Residency

Looking for a fellowship? Here’s how much you’ll spend to do it.

As a medical trainee, you are asked to invest years of your life and large sums of money into your training. For those pursuing a post-residency fellowship, the cost of applying and interviewing is yet another one of those investments.

At the outset of fellowship research, FREIDA™—a recently revamped comprehensive AMA tool that captures data on more than 11,000 residency and fellowship programs accredited by the Accreditation Council for Graduate Medical Education—offers over 35 filters to sort programs by location, program type, application information, demographics, benefits, special tracks and more to help applicants find all of the programs available within their desired subspecialty throughout the country.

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Breaking down application fees 

For many prospective fellows, the application process is very similar to the one through which residency positions are found. The majority of fellowship applications are submitted through the Electronic Residency Application Service (ERAS).  

It is worth noting that entire subspecialty areas do not participate in either ERAS or the National Resident Matching Program Specialties Matching Service, which matches fellows with subspecialty programs. In those instances, the applicant applies directly to the program, which takes more time and effort, but costs less. 

For those applying with ERAS, the cost of applications is tiered. The ERAS token, which allows candidates to register in the system, is $105. In addition to that, there’s a blanket fee for the first 10 applications that costs $115 in total. From there: 

  • Applications 11-20 cost $13 each.
  • Applications 21-30 cost $16 each.
  • Applications numbering 31 or more cost $26 each.

It’s worth noting that fees for programs accredited by the Accreditation Council for Graduate Medical Education (ACGME) and the American Osteopathic Association are accessed separately. ERAS offers a calculator tool to help determine fees.

How many programs will you apply to?

The average applicant applying to an ACGME fellowship applied to 40.6 programs., according to 2018 data from the Association of American Medical Colleges (AAMC). So, if we round up, the average ERAS applicant spends roughly $691.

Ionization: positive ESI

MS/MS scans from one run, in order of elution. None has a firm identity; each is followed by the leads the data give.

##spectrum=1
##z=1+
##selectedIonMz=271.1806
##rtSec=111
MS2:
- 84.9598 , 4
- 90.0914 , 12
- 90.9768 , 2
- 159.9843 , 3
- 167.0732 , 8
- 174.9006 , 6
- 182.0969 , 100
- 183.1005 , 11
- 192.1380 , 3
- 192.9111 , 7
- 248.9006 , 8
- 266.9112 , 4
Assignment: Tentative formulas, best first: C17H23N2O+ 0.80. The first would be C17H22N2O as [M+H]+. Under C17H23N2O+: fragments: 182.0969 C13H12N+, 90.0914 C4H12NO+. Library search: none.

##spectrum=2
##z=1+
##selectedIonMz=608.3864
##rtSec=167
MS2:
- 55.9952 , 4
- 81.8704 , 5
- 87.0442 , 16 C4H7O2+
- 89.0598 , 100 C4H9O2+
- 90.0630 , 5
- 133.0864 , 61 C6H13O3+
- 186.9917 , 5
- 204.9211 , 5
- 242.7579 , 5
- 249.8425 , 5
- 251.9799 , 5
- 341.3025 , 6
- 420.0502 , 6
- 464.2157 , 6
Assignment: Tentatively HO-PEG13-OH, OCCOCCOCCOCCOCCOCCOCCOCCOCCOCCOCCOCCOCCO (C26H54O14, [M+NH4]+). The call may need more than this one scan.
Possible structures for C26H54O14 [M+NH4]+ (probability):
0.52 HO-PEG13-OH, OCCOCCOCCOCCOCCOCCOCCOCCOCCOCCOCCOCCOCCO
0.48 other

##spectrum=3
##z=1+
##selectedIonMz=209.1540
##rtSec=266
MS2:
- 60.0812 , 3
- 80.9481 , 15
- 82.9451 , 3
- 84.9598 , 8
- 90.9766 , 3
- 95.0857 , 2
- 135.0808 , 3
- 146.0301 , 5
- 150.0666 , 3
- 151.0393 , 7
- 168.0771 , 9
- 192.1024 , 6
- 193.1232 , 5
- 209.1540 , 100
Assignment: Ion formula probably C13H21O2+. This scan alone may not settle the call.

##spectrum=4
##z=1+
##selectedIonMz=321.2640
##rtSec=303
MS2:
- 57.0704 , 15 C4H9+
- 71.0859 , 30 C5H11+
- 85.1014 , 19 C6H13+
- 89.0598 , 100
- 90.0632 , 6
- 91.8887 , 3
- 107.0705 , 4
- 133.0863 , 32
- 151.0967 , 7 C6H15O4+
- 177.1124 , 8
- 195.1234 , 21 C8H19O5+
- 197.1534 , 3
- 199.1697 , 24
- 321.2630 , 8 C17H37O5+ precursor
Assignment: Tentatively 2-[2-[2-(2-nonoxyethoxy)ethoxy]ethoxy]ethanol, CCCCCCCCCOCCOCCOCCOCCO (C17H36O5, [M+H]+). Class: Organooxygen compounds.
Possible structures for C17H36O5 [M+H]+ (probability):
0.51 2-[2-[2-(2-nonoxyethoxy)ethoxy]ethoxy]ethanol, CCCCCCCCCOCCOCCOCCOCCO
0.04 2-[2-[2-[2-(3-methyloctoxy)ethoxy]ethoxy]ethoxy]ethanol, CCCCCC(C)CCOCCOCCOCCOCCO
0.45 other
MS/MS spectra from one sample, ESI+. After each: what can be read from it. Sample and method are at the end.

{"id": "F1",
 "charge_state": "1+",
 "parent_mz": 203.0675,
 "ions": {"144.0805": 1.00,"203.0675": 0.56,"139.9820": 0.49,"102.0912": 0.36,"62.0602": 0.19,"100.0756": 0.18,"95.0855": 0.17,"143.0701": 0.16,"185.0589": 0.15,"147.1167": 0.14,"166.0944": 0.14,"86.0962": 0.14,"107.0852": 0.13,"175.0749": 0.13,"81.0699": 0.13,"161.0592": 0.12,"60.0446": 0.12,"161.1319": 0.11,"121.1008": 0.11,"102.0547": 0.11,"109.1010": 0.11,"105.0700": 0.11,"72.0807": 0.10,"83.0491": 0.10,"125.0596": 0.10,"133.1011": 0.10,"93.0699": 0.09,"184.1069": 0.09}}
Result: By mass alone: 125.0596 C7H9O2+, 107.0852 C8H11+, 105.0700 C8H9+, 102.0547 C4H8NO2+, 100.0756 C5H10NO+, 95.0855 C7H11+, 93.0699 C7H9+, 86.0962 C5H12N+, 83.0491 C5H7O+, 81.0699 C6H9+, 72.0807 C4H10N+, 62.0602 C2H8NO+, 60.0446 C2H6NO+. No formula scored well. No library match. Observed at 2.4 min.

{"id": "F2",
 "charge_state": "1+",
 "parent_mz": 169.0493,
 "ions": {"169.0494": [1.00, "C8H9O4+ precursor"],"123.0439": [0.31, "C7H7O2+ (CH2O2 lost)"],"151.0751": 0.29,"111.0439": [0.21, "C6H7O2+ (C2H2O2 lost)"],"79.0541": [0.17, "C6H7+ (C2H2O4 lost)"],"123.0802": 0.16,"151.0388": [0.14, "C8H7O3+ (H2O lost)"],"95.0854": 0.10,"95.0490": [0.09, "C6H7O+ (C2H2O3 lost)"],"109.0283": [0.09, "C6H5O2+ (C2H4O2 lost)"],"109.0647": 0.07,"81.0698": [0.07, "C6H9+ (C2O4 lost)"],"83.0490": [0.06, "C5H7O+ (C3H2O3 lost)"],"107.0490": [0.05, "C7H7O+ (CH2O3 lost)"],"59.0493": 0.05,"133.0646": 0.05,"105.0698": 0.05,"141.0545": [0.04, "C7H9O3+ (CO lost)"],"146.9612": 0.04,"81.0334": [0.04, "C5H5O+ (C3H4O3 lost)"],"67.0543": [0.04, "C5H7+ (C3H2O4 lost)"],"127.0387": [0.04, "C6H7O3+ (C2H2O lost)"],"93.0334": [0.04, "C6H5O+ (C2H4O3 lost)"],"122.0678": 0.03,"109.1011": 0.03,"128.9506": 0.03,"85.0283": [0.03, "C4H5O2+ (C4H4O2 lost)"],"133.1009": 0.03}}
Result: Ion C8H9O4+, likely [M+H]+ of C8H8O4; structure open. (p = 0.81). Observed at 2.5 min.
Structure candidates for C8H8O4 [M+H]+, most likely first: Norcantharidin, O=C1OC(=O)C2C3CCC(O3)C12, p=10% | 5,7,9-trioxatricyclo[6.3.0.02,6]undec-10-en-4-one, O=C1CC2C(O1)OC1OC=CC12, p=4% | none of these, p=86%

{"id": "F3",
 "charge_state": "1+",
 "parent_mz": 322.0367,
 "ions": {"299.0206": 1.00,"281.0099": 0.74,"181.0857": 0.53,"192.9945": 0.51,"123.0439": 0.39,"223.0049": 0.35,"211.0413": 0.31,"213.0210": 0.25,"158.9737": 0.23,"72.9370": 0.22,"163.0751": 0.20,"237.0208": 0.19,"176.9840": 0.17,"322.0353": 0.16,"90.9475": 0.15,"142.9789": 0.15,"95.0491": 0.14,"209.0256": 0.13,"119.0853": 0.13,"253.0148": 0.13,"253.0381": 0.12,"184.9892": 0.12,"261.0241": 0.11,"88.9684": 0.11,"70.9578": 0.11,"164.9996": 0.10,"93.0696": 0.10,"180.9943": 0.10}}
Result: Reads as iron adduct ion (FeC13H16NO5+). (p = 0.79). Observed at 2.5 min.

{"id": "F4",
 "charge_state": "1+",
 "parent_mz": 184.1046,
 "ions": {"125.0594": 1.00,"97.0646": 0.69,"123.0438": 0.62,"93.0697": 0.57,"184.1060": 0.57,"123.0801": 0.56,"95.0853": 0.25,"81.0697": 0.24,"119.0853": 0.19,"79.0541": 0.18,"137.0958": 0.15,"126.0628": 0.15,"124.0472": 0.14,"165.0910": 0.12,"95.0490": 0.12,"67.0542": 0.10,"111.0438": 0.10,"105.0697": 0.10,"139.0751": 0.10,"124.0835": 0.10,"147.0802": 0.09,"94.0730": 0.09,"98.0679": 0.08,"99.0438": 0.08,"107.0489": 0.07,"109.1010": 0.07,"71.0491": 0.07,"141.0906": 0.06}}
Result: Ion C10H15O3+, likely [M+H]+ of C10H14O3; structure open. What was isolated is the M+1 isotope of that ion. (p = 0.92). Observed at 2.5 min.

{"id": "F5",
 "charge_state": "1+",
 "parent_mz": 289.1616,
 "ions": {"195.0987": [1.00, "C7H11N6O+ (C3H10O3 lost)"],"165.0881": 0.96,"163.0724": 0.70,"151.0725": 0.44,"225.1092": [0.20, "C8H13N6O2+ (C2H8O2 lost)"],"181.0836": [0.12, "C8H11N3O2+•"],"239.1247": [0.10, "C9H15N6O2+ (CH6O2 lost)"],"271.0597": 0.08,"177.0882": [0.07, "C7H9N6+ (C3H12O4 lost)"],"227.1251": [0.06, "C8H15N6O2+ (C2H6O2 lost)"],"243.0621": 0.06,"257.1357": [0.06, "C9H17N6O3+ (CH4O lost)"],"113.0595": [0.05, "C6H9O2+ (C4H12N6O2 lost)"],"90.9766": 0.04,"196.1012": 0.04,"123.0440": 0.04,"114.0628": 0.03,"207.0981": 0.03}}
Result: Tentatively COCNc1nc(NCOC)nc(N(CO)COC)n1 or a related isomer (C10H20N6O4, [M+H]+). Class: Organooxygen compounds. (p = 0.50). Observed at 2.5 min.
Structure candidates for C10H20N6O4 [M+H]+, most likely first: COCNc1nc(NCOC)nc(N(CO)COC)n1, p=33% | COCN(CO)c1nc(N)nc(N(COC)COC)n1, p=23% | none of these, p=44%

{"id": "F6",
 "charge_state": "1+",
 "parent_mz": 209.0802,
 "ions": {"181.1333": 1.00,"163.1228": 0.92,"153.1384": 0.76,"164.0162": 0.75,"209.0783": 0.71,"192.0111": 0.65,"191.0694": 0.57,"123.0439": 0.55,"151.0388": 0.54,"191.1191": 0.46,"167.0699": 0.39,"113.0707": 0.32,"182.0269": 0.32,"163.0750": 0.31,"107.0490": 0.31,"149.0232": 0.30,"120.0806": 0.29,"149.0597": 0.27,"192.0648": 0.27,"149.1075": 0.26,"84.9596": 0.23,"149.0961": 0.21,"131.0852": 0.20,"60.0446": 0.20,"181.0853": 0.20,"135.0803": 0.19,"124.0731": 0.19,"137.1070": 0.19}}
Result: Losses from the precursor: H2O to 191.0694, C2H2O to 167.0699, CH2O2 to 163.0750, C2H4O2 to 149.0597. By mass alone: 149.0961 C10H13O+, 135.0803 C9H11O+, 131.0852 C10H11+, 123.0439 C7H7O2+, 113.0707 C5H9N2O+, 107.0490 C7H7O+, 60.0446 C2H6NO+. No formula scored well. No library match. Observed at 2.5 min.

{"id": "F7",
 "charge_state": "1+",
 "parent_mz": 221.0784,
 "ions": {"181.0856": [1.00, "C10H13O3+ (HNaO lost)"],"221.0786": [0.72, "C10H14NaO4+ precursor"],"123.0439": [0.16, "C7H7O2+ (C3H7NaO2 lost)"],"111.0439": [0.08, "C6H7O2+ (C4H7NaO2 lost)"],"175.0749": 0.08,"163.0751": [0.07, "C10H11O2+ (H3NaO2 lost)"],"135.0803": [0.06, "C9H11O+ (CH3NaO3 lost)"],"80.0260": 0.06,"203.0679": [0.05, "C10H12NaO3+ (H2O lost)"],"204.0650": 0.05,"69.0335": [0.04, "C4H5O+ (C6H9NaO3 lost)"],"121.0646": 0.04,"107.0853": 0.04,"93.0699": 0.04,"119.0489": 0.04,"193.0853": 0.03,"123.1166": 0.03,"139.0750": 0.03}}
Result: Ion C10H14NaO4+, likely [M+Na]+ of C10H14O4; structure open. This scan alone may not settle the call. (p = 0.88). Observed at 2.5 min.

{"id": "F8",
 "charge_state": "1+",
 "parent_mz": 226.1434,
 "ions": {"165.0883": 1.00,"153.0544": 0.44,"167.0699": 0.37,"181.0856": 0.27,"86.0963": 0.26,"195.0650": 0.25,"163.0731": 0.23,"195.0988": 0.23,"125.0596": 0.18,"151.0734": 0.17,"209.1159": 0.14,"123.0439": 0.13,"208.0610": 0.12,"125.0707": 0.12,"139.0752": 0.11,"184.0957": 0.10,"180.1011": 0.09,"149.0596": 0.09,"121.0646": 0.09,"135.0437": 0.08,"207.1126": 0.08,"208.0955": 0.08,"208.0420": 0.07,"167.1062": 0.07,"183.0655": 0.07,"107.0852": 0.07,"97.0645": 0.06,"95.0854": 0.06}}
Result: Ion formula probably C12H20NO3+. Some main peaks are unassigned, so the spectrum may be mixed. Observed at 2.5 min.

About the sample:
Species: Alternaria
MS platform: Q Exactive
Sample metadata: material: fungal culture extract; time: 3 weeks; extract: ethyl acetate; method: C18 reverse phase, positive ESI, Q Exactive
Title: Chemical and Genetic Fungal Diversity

That number may also shift based on the type of medical school you attended. Graduates of U.S. allopathic medical schools applied to an average of 28.2 ACGME-accredited programs, which would total $373 in fellowship application fees. Graduates of U.S. osteopathic medical schools applied to an average of 32.4 programs ($457 in application fees), while international medical school graduates (IMGs) applied to 60.1 programs ($1,185). 

One other fee applicants should account for is the $80 it costs to get your transcript for the United States Medical Licensing or Comprehensive Osteopathic Medical Licensing examinations.

What it costs to interview 

As is the case with the application process, the cost associated with the fellowship interview process will vary based on volume.

One 2014 study that spoke to 70 general surgery residents pursuing fellowship opportunities found that 35 percent of respondents went on somewhere between eight and 12 interviews. In terms of the overall cost, the majority of fellowship applicants (62 percent) spent more than $4,000 on interviews.

One other cost associated with the later part of the process: You are likely to incur some cost in submitting your rank-order list. In the instance of the National Resident Matching Program, which handled matches for 63 subspecialties in 2018, that fee is $80 total to submit your list.

How to save 

The more you interview, the more you are going to spend. But you can save some money by following these tips.

Use your networks. That means staying with friends or family when possible. You also might consider working through your medical school or undergraduate school’s alumni office or social networking groups to see whether any alumni who live in the area would be able to host you. 

Make the most of your miles and perks. Sticking with one airline, if possible, will allow you to accumulate the most frequent-flyer miles, especially if you acquire a credit card with a sign-up bonus that allows for the accumulation of miles on everyday purchases. It’s also worth keeping an eye out for associated travel discounts. 

AMA members, for instance, can save on car rentals through a number of preferred providers, including Hertz, Thrifty and Dollar, through the AMA Member Benefits PLUS program.